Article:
20 On the Pope's attack of migraine, See Osservatore Romano, 20 Dec. 1999, p 666, Col 2 (Spoof note!) - In the event the Pope did visit Fatima on 13 May 2000.

21 Condones: this misspelling is deliberate! Pun.
to condone = to forgive;
condom = French: préservatif

22 Foz: suburb of Porto

23 'went off to a man'; deliberate linguistic contortion. 'went off to a man' = all of them, without a single exception, went off. This is what a translation must say if it cannot imitate the English joke. - Distortion: sirens are not men. In Greek mythology they are bewitching females singing irrestitibly. (Then they became alarm machines.) Therefore they cannot really go off 'to a man'.

24 This is the way the millennium came: see note on 'Hollow women', above.

25 'the last trumpet': Traditionally understood to be the divine signal for the end of the world and God's last judgement, doomsday. Source: 'Behold, I shew you a mystery; We shall not all sleep, but we shall all be changed, In a moment, in the twinkling of an eye, at the last trumpet: for the trumpet shall sound, and the dead shall be raised incorruptible, and we shall be changed.' (Bible, New Testament, 1 Corinthians 15:51-52)

26 10 Sep 2001: The next day, 11 Sep 2001, was the date on which the World Trade Center in Manhattan, New York, and the Pentagon in Washington were attacked by terrorist planes.

27 'Baudrillard and the Reality Gulf' : Jean Baudrillard (1929-....), French philosopher, wrote an infamous article in which he claimed that the Gulf War of 1991 (Kuwait, Iraq, USA) did not take place and that it did not matter whether it did or not ('The reality gulf', in: The Guardian, London, 11 January 1991, p 25). All the war preparations were nothing but a media circus. We could not tell the library pictures on television from recordings of real events. Nobody could be sure whether the actual war had started. Therefore there was no war and there would be no war. There were only television pictures, which bore no relation to reality. Modern wars are fought on TV screens, not on the battle field: they are propaganda wars. Baudrillard did not mean this as a joke, he was serious about it. His arguments have been analysed by Christopher Norris in his book: 'Uncritical Theory'.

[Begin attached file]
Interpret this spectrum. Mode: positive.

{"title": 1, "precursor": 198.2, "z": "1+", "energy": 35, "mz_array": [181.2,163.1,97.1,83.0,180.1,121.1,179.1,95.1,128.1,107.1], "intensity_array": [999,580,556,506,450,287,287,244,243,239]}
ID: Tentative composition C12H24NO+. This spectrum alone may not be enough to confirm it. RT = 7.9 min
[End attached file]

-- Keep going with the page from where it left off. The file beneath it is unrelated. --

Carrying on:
By the same token one might argue today (6 Oct 2001, still prior to American military action) that everything relating to the terrorist attacks in America, the blowing up of the World Trade Center, the Pentagon, the destruction, the scenes of bereavement, the anti-terrorist measures, war preparations, shuttle diplomacy, arrests of suspected terrorists, ..., all the news and discussion broadcasts, are nothing but a soap opera, a MULTI-media show, ingeniously, put on by the media in such a way that they all report, without a single exception about the same 'fictious reality' (the same script), even though from different angles. The novelty being that ALL the media, TV, newspapers, radio, in every country of the world, are participating in the conspiracy. No diverging (true) information can be had from anywhere. Even the divergent political opinions and debates are part of the same script.